What Parliament might want to consider - Macleans.ca

What Parliament might want to consider

These are the things that could be on a parliamentary agenda


The House of Commons

January was not a boring time for the Conservative front bench. Stephen Harper went to Israel, where he serenaded the prime minister. Jim Flaherty grew excited about a coming budget surplus, which may be in the billions. Jason Kenney hammered away at his job grant program, which he hopes every province grows to love. Israel! Surplus! Jobs!

Today, parliamentarians return to the House of Commons. What awaits them?

Republicans want to see the approval of the Keystone XL pipeline. TransCanada is offering ever more money to landowners along the pipeline’s proposed route. Ukraine’s opposition movement badly wants western support. Canada’s religious freedom ambassador warns of religious persecution in Ukraine. Canada’s ambassador to China attacked the country for jailing an activist. The Navy’s northern hub is slowly sinking. Conservatives plan further reforms to temporary foreign worker programs. The Canadian Armed Forces seem to be hiring more mental-health workers. Auditor General Michael Ferguson has completed part of his investigation of Senate expenses. Canada Post employees turned out in droves to protest the crown corporation’s planned service cuts and fee hikes. Ottawa Mayor Jim Watson complained about parliamentarians’ free mailing privileges in the wake of Canada Post’s cuts. Federal officials warn Canadians against travelling to Sochi, Russia in advance of next month’s Olympics. Federal officials will share cross-border visitors’ data across departments. Ontario’s cabinet and the federal Conservative cabinet seem to be at odds. The feds dropped a request to seal records from a residential school allegedly rife with abuse. A Canadian tortured in Syria is suing the federal government. Public service unions refuse to make concessions on sick-leave benefits. Cuts at federal libraries could lead to a knowledge gap for researchers. The federal corrections ombudsman says the government should restart discussions about prison death prevention. A second train in three weeks derailed in New Brunswick, this time in Saint-Basile.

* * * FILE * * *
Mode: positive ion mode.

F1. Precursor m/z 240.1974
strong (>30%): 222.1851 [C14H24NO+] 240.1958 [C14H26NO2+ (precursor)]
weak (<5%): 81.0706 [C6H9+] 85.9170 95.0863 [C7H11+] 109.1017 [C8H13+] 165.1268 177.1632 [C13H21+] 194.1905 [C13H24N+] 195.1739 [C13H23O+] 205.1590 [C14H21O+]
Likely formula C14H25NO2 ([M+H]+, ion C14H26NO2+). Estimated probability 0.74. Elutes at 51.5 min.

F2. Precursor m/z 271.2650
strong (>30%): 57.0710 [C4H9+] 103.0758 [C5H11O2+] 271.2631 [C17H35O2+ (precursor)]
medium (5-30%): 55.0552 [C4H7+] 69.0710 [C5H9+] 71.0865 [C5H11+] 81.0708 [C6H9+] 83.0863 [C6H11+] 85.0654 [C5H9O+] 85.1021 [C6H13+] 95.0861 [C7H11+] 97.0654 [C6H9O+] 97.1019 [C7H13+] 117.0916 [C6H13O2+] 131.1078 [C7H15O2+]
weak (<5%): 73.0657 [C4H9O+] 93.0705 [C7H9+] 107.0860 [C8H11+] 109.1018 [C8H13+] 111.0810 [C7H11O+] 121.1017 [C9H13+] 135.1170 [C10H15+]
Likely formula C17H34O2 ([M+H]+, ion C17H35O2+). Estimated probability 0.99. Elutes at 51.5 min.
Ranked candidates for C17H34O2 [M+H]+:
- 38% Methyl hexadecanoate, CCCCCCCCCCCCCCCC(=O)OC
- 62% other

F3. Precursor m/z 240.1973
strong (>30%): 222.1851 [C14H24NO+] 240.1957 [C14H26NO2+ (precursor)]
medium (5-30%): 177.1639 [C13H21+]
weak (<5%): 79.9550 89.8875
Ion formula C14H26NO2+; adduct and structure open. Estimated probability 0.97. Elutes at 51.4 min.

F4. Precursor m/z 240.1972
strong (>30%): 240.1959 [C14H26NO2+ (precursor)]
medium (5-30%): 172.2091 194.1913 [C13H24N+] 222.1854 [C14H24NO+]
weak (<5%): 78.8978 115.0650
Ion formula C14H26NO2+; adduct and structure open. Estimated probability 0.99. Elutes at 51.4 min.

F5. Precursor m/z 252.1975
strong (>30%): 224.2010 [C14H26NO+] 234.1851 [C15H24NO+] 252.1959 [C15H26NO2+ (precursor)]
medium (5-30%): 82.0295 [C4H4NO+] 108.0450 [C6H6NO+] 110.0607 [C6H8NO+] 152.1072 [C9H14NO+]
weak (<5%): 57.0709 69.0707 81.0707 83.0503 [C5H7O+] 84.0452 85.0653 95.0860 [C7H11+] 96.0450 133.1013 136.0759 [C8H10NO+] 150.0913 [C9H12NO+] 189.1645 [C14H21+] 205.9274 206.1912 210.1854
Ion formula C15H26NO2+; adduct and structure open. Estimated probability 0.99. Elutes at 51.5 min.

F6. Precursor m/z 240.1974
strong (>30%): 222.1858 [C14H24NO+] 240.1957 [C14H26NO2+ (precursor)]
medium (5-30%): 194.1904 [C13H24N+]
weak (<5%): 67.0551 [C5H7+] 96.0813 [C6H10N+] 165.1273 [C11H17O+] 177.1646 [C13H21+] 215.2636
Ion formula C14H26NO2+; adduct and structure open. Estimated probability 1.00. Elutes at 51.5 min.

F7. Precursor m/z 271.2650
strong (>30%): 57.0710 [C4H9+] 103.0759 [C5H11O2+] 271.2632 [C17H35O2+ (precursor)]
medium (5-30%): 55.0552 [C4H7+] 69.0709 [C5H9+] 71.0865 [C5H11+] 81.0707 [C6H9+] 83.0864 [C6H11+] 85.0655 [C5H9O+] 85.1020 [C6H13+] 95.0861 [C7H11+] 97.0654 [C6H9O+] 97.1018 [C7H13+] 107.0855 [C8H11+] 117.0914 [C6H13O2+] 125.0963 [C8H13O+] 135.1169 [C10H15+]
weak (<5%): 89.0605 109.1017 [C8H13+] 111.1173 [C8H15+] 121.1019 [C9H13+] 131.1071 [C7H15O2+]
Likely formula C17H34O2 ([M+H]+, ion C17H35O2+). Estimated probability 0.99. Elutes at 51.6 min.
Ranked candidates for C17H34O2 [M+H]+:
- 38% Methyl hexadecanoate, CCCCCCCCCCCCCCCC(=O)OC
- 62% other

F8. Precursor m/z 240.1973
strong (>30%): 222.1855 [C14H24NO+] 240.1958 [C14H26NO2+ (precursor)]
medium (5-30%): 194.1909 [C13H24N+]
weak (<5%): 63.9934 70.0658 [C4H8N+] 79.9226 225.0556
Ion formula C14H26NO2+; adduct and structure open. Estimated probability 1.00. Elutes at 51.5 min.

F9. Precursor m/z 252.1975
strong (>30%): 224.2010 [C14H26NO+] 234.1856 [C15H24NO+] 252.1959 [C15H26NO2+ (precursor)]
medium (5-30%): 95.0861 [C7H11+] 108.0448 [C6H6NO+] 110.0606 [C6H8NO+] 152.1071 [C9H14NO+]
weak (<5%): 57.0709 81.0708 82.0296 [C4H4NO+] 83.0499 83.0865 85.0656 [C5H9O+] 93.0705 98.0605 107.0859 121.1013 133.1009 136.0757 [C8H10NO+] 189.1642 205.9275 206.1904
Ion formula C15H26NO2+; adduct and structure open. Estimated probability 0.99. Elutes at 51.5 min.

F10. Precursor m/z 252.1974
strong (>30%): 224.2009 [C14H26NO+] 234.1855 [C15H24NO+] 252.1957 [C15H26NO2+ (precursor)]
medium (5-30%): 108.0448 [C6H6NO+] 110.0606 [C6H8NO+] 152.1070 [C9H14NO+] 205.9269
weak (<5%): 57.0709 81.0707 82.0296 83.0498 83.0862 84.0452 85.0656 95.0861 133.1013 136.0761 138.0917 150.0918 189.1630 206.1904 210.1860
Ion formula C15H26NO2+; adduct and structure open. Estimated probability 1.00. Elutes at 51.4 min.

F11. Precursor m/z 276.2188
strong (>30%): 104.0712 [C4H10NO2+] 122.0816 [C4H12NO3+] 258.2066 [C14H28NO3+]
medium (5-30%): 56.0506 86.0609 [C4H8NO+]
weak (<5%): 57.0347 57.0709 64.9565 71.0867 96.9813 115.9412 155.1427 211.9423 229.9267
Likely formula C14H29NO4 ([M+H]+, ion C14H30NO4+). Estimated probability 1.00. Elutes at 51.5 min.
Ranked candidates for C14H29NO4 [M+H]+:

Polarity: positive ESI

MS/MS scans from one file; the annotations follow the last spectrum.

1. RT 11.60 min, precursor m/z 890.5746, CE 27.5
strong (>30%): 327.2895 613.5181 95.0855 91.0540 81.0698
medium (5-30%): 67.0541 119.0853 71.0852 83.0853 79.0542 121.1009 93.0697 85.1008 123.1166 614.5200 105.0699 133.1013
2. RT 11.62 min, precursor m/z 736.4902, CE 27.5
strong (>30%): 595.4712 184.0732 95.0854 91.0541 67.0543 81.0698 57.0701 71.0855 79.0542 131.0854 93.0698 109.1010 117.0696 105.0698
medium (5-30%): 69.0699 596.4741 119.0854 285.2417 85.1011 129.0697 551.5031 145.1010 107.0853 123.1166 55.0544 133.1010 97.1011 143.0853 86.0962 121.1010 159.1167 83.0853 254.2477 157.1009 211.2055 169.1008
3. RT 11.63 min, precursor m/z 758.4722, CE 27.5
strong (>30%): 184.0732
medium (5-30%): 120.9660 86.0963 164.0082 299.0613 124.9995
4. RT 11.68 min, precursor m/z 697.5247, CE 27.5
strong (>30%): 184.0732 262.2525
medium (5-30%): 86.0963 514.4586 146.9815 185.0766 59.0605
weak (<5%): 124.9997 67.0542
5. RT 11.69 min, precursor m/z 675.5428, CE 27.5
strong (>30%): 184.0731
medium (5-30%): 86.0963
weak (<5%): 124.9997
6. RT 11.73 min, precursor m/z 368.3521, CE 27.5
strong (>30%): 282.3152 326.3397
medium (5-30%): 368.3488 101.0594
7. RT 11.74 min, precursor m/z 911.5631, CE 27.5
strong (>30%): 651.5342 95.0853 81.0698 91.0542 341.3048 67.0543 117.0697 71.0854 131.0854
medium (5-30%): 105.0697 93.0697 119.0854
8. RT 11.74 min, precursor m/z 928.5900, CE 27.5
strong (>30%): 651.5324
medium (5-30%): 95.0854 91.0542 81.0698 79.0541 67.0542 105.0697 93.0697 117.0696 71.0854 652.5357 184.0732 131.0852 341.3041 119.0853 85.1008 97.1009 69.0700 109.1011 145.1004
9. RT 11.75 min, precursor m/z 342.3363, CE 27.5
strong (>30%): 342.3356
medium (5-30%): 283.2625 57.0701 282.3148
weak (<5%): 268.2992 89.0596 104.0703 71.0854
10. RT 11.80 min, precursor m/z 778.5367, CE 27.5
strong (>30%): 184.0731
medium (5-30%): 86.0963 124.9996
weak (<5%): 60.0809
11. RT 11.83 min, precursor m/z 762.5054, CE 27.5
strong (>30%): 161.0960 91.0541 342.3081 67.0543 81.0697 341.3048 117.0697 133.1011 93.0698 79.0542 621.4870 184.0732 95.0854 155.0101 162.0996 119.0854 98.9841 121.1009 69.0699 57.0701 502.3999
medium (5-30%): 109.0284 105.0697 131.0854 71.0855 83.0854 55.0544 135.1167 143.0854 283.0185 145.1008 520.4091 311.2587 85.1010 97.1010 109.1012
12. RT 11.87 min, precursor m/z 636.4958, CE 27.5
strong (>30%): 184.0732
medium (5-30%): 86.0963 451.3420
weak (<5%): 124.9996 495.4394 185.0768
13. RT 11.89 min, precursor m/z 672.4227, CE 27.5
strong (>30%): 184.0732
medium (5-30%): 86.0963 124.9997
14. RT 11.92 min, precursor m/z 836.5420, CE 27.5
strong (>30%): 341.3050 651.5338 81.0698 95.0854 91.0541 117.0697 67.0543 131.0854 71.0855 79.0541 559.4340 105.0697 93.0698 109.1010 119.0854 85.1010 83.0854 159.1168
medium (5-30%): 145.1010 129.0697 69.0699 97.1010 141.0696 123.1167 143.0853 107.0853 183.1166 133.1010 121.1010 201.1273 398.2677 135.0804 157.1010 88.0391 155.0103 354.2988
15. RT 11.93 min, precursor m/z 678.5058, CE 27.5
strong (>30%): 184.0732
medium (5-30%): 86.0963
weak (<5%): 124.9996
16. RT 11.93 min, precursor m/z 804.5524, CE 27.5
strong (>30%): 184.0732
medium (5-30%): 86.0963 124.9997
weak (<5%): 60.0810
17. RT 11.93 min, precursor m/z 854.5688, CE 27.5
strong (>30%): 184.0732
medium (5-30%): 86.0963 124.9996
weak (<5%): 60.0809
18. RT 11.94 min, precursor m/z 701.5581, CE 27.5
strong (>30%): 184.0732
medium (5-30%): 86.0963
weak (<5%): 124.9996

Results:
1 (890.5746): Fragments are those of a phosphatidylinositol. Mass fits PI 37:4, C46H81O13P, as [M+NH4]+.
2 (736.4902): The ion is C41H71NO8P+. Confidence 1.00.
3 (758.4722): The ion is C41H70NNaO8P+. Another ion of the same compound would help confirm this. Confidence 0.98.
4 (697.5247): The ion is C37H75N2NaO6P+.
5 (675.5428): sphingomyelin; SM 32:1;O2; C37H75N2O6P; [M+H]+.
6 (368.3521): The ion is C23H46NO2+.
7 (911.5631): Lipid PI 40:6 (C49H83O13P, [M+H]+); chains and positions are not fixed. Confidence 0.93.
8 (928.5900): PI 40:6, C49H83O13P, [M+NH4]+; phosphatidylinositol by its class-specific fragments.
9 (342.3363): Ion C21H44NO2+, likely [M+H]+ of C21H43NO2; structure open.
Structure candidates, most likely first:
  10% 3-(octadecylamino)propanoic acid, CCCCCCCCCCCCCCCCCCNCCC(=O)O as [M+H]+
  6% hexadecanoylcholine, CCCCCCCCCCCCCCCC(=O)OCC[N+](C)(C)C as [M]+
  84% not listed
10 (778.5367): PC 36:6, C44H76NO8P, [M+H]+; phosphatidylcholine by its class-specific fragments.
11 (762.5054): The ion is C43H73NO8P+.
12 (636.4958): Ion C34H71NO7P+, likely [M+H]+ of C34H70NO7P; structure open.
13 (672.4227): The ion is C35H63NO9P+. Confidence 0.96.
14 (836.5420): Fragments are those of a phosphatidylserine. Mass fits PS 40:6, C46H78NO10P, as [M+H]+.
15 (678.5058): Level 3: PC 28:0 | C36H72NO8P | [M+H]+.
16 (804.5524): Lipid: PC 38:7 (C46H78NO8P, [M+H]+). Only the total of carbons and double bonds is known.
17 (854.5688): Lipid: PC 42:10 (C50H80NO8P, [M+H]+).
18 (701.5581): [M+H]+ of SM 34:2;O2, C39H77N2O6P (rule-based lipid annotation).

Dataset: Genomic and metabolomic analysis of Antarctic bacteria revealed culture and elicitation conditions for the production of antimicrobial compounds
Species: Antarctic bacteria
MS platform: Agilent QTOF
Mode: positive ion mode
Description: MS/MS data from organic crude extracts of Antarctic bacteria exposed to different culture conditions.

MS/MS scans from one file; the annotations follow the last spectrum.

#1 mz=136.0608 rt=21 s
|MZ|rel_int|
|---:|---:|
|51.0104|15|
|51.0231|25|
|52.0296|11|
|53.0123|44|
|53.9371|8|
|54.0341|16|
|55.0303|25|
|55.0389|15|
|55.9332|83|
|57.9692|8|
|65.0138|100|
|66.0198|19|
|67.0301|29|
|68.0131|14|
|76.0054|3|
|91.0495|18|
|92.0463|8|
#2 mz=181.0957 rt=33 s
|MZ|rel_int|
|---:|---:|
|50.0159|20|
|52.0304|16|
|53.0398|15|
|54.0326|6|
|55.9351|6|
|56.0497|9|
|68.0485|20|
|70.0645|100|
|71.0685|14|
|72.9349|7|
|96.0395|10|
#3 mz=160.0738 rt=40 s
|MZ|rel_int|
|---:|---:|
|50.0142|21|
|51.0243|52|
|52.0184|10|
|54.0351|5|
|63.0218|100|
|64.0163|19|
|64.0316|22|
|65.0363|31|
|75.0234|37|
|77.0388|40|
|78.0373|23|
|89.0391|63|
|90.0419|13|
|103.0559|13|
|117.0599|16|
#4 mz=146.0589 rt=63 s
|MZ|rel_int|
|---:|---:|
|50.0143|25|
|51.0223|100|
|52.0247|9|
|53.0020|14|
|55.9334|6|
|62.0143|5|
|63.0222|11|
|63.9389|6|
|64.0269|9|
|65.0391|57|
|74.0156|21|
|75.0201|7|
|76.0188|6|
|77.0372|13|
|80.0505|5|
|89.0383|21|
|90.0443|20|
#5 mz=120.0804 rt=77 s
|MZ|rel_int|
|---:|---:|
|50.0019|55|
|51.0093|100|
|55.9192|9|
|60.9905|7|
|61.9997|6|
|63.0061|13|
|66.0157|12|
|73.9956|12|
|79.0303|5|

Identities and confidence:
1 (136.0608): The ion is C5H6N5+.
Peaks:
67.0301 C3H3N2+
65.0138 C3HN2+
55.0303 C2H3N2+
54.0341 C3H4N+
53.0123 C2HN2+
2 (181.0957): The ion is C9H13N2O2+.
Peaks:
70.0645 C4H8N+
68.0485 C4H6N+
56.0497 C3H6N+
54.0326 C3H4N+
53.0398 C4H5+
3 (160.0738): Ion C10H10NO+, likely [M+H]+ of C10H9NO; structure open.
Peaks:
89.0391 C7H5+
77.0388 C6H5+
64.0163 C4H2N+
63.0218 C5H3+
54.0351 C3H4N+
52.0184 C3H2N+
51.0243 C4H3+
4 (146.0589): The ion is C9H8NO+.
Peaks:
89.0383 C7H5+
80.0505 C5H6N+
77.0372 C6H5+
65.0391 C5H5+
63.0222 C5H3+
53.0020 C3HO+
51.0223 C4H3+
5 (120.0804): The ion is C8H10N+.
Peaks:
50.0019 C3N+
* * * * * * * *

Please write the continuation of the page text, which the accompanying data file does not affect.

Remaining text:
Welcome back, Parliament. Seems you have some things to talk over.


Globe: U.S. Republicans may force Barack Obama to approve or reject the proposed Keystone XL pipeline.

Post: The owners of the Quebec seniors’ home that burned down were applauded at a local church.

Star: Canadian border officials will share the data of cross-border visitors with other departments.

Citizen: Ottawa researchers may have discovered a pair of groundbreaking cancer treatments (not online).

CBC: Daft Punk took home five Grammy Awards.

CTV: A second freight train in three weeks derailed in New Brunswick.

NNW: MP Dean Del Mastro says the government’s claims have devalued the Canadian dollar.


Near: Correctional service meetings into preventing prison deaths quietly came to an end.

Far: Egypt’s voters will elect a new president before they elect a new parliament.


What Parliament might want to consider

  1. When I looked at Mr. Flaherty(mumbles) give his presser today, I wasn’t sure if he was trying to do a comedy monologue or he was half in the bag, the guy was all over the place and still reading from talking points. If the Harper government is not going to release the books for taxpayers to see, than I say to the liberals, hold on to your policy decisions until the writ drops in 2015.

    • Brilliant !
      Even better, if the Liberals have any useful proposals for the economy, then what they could do is make those known around the time of the Budget release. These brilliant ideas from Justin and the boys would be best to come complete with actual numbers, not just blather.
      Oh, and I really like your shot at Flaherty—-he would appreciate that.

      • Let me be clear my friend, nobody but the media, cons and dippers are interested in the grits to show numbers and policy right now. Real liberal voters and voters to be, that are interested in Trudeau right now are only interested in watching him being groomed and how well he can stand up to the other 2. Like harper did(who waited in 2006), he(Trudeau)can hold off until the writ drops to release numbers and policy. If you really want to talk about hair, check out Steve the narcissist ” Helmet Head ” Harper and the 11 million dollars a year it costs for a hairdresser to follow him around the world, and that’s not including the botox the whole conservative party are spending on vanity costs.

        • Don’t forget the Armani suits in the front bench of the Conservatives – these hard working Canadians for Canadians have a lot of time to groom themselves.

          • …Or the gold embossed business cards of ‘Crony’ Tony Clement and John ‘Bear’ Baird.